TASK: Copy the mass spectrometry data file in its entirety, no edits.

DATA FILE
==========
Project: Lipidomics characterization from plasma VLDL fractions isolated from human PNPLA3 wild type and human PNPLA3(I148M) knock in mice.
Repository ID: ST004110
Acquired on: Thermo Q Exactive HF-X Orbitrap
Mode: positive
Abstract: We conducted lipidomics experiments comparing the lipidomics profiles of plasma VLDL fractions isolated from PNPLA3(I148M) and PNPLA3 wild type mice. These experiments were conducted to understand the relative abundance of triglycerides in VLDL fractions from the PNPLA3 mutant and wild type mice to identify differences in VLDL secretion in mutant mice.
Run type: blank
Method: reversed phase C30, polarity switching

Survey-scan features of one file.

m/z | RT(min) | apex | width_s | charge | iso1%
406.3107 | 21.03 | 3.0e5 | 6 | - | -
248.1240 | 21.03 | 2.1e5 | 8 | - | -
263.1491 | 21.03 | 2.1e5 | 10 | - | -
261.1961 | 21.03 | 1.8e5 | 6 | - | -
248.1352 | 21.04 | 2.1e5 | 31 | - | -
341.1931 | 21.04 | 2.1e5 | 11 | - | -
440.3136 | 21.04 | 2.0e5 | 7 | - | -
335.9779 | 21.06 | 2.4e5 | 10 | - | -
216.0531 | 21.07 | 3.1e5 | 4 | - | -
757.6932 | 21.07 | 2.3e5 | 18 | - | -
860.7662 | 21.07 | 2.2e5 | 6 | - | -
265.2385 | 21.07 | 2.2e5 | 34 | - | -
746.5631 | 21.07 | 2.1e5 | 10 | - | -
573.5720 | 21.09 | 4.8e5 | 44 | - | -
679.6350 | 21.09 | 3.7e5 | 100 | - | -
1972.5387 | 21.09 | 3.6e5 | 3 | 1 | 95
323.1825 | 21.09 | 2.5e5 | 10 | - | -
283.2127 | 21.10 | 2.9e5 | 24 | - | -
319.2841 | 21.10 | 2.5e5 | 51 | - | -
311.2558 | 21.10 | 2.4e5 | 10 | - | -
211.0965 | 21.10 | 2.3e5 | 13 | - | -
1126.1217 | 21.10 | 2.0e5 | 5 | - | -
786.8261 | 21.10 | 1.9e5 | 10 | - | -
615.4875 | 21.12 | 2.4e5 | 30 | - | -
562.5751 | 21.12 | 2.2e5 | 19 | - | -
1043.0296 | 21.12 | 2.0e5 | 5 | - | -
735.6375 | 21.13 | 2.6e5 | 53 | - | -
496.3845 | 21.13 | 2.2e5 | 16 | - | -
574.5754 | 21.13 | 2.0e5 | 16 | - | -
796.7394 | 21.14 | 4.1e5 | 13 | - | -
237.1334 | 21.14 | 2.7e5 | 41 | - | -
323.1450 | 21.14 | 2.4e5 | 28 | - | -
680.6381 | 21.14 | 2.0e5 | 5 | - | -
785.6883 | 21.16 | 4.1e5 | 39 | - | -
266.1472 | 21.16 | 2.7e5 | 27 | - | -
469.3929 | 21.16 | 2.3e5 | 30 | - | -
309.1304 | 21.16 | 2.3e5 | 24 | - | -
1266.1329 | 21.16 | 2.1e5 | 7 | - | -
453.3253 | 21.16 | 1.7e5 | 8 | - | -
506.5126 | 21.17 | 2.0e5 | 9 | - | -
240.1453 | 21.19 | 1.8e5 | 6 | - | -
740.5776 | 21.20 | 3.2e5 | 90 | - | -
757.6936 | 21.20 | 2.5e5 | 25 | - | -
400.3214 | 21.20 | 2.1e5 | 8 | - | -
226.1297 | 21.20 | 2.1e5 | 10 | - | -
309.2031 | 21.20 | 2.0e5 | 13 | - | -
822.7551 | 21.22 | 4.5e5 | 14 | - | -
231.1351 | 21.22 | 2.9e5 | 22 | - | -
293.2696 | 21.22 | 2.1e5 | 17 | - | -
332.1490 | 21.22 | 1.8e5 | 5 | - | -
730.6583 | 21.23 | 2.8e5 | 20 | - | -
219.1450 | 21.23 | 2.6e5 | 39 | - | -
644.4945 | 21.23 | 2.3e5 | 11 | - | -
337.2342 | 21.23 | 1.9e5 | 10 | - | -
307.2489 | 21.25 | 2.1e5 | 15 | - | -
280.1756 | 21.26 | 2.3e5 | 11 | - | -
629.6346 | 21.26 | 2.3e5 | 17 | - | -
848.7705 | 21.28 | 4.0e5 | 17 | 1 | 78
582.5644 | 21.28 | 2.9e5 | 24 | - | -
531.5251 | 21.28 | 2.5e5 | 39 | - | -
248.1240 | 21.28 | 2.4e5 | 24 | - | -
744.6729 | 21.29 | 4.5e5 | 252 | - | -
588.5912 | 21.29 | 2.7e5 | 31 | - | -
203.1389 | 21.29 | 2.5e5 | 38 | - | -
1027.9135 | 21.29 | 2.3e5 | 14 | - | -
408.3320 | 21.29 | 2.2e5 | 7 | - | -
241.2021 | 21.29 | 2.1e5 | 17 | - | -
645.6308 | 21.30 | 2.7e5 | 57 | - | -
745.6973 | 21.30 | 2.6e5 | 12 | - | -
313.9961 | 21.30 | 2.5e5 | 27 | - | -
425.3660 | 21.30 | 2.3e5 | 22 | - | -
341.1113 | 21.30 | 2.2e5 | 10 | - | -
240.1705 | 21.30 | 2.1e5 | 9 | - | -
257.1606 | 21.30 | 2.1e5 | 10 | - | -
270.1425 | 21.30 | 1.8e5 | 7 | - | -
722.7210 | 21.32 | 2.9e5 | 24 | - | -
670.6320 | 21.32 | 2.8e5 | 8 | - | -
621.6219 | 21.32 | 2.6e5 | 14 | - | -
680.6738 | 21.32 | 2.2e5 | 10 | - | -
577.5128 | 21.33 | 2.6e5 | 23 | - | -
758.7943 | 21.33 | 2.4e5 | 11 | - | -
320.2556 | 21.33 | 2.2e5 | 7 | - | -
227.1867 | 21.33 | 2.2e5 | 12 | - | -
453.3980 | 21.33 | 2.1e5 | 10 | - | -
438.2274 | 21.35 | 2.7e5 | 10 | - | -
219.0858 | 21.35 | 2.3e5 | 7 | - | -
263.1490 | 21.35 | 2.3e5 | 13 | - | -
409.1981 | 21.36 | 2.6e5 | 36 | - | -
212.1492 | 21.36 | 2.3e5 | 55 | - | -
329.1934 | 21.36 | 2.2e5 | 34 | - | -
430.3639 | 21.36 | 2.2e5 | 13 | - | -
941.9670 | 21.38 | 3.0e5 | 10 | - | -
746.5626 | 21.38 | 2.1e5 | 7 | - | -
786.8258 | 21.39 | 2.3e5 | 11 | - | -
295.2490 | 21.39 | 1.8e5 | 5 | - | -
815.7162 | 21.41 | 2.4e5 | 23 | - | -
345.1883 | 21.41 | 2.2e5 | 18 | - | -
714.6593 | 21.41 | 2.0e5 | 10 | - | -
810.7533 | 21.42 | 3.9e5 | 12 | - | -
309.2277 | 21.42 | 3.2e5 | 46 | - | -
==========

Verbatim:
Project: Lipidomics characterization from plasma VLDL fractions isolated from human PNPLA3 wild type and human PNPLA3(I148M) knock in mice.
Repository ID: ST004110
Acquired on: Thermo Q Exactive HF-X Orbitrap
Mode: positive
Abstract: We conducted lipidomics experiments comparing the lipidomics profiles of plasma VLDL fractions isolated from PNPLA3(I148M) and PNPLA3 wild type mice. These experiments were conducted to understand the relative abundance of triglycerides in VLDL fractions from the PNPLA3 mutant and wild type mice to identify differences in VLDL secretion in mutant mice.
Run type: blank
Method: reversed phase C30, polarity switching

Survey-scan features of one file.

m/z | RT(min) | apex | width_s | charge | iso1%
406.3107 | 21.03 | 3.0e5 | 6 | - | -
248.1240 | 21.03 | 2.1e5 | 8 | - | -
263.1491 | 21.03 | 2.1e5 | 10 | - | -
261.1961 | 21.03 | 1.8e5 | 6 | - | -
248.1352 | 21.04 | 2.1e5 | 31 | - | -
341.1931 | 21.04 | 2.1e5 | 11 | - | -
440.3136 | 21.04 | 2.0e5 | 7 | - | -
335.9779 | 21.06 | 2.4e5 | 10 | - | -
216.0531 | 21.07 | 3.1e5 | 4 | - | -
757.6932 | 21.07 | 2.3e5 | 18 | - | -
860.7662 | 21.07 | 2.2e5 | 6 | - | -
265.2385 | 21.07 | 2.2e5 | 34 | - | -
746.5631 | 21.07 | 2.1e5 | 10 | - | -
573.5720 | 21.09 | 4.8e5 | 44 | - | -
679.6350 | 21.09 | 3.7e5 | 100 | - | -
1972.5387 | 21.09 | 3.6e5 | 3 | 1 | 95
323.1825 | 21.09 | 2.5e5 | 10 | - | -
283.2127 | 21.10 | 2.9e5 | 24 | - | -
319.2841 | 21.10 | 2.5e5 | 51 | - | -
311.2558 | 21.10 | 2.4e5 | 10 | - | -
211.0965 | 21.10 | 2.3e5 | 13 | - | -
1126.1217 | 21.10 | 2.0e5 | 5 | - | -
786.8261 | 21.10 | 1.9e5 | 10 | - | -
615.4875 | 21.12 | 2.4e5 | 30 | - | -
562.5751 | 21.12 | 2.2e5 | 19 | - | -
1043.0296 | 21.12 | 2.0e5 | 5 | - | -
735.6375 | 21.13 | 2.6e5 | 53 | - | -
496.3845 | 21.13 | 2.2e5 | 16 | - | -
574.5754 | 21.13 | 2.0e5 | 16 | - | -
796.7394 | 21.14 | 4.1e5 | 13 | - | -
237.1334 | 21.14 | 2.7e5 | 41 | - | -
323.1450 | 21.14 | 2.4e5 | 28 | - | -
680.6381 | 21.14 | 2.0e5 | 5 | - | -
785.6883 | 21.16 | 4.1e5 | 39 | - | -
266.1472 | 21.16 | 2.7e5 | 27 | - | -
469.3929 | 21.16 | 2.3e5 | 30 | - | -
309.1304 | 21.16 | 2.3e5 | 24 | - | -
1266.1329 | 21.16 | 2.1e5 | 7 | - | -
453.3253 | 21.16 | 1.7e5 | 8 | - | -
506.5126 | 21.17 | 2.0e5 | 9 | - | -
240.1453 | 21.19 | 1.8e5 | 6 | - | -
740.5776 | 21.20 | 3.2e5 | 90 | - | -
757.6936 | 21.20 | 2.5e5 | 25 | - | -
400.3214 | 21.20 | 2.1e5 | 8 | - | -
226.1297 | 21.20 | 2.1e5 | 10 | - | -
309.2031 | 21.20 | 2.0e5 | 13 | - | -
822.7551 | 21.22 | 4.5e5 | 14 | - | -
231.1351 | 21.22 | 2.9e5 | 22 | - | -
293.2696 | 21.22 | 2.1e5 | 17 | - | -
332.1490 | 21.22 | 1.8e5 | 5 | - | -
730.6583 | 21.23 | 2.8e5 | 20 | - | -
219.1450 | 21.23 | 2.6e5 | 39 | - | -
644.4945 | 21.23 | 2.3e5 | 11 | - | -
337.2342 | 21.23 | 1.9e5 | 10 | - | -
307.2489 | 21.25 | 2.1e5 | 15 | - | -
280.1756 | 21.26 | 2.3e5 | 11 | - | -
629.6346 | 21.26 | 2.3e5 | 17 | - | -
848.7705 | 21.28 | 4.0e5 | 17 | 1 | 78
582.5644 | 21.28 | 2.9e5 | 24 | - | -
531.5251 | 21.28 | 2.5e5 | 39 | - | -
248.1240 | 21.28 | 2.4e5 | 24 | - | -
744.6729 | 21.29 | 4.5e5 | 252 | - | -
588.5912 | 21.29 | 2.7e5 | 31 | - | -
203.1389 | 21.29 | 2.5e5 | 38 | - | -
1027.9135 | 21.29 | 2.3e5 | 14 | - | -
408.3320 | 21.29 | 2.2e5 | 7 | - | -
241.2021 | 21.29 | 2.1e5 | 17 | - | -
645.6308 | 21.30 | 2.7e5 | 57 | - | -
745.6973 | 21.30 | 2.6e5 | 12 | - | -
313.9961 | 21.30 | 2.5e5 | 27 | - | -
425.3660 | 21.30 | 2.3e5 | 22 | - | -
341.1113 | 21.30 | 2.2e5 | 10 | - | -
240.1705 | 21.30 | 2.1e5 | 9 | - | -
257.1606 | 21.30 | 2.1e5 | 10 | - | -
270.1425 | 21.30 | 1.8e5 | 7 | - | -
722.7210 | 21.32 | 2.9e5 | 24 | - | -
670.6320 | 21.32 | 2.8e5 | 8 | - | -
621.6219 | 21.32 | 2.6e5 | 14 | - | -
680.6738 | 21.32 | 2.2e5 | 10 | - | -
577.5128 | 21.33 | 2.6e5 | 23 | - | -
758.7943 | 21.33 | 2.4e5 | 11 | - | -
320.2556 | 21.33 | 2.2e5 | 7 | - | -
227.1867 | 21.33 | 2.2e5 | 12 | - | -
453.3980 | 21.33 | 2.1e5 | 10 | - | -
438.2274 | 21.35 | 2.7e5 | 10 | - | -
219.0858 | 21.35 | 2.3e5 | 7 | - | -
263.1490 | 21.35 | 2.3e5 | 13 | - | -
409.1981 | 21.36 | 2.6e5 | 36 | - | -
212.1492 | 21.36 | 2.3e5 | 55 | - | -
329.1934 | 21.36 | 2.2e5 | 34 | - | -
430.3639 | 21.36 | 2.2e5 | 13 | - | -
941.9670 | 21.38 | 3.0e5 | 10 | - | -
746.5626 | 21.38 | 2.1e5 | 7 | - | -
786.8258 | 21.39 | 2.3e5 | 11 | - | -
295.2490 | 21.39 | 1.8e5 | 5 | - | -
815.7162 | 21.41 | 2.4e5 | 23 | - | -
345.1883 | 21.41 | 2.2e5 | 18 | - | -
714.6593 | 21.41 | 2.0e5 | 10 | - | -
810.7533 | 21.42 | 3.9e5 | 12 | - | -
309.2277 | 21.42 | 3.2e5 | 46 | - | -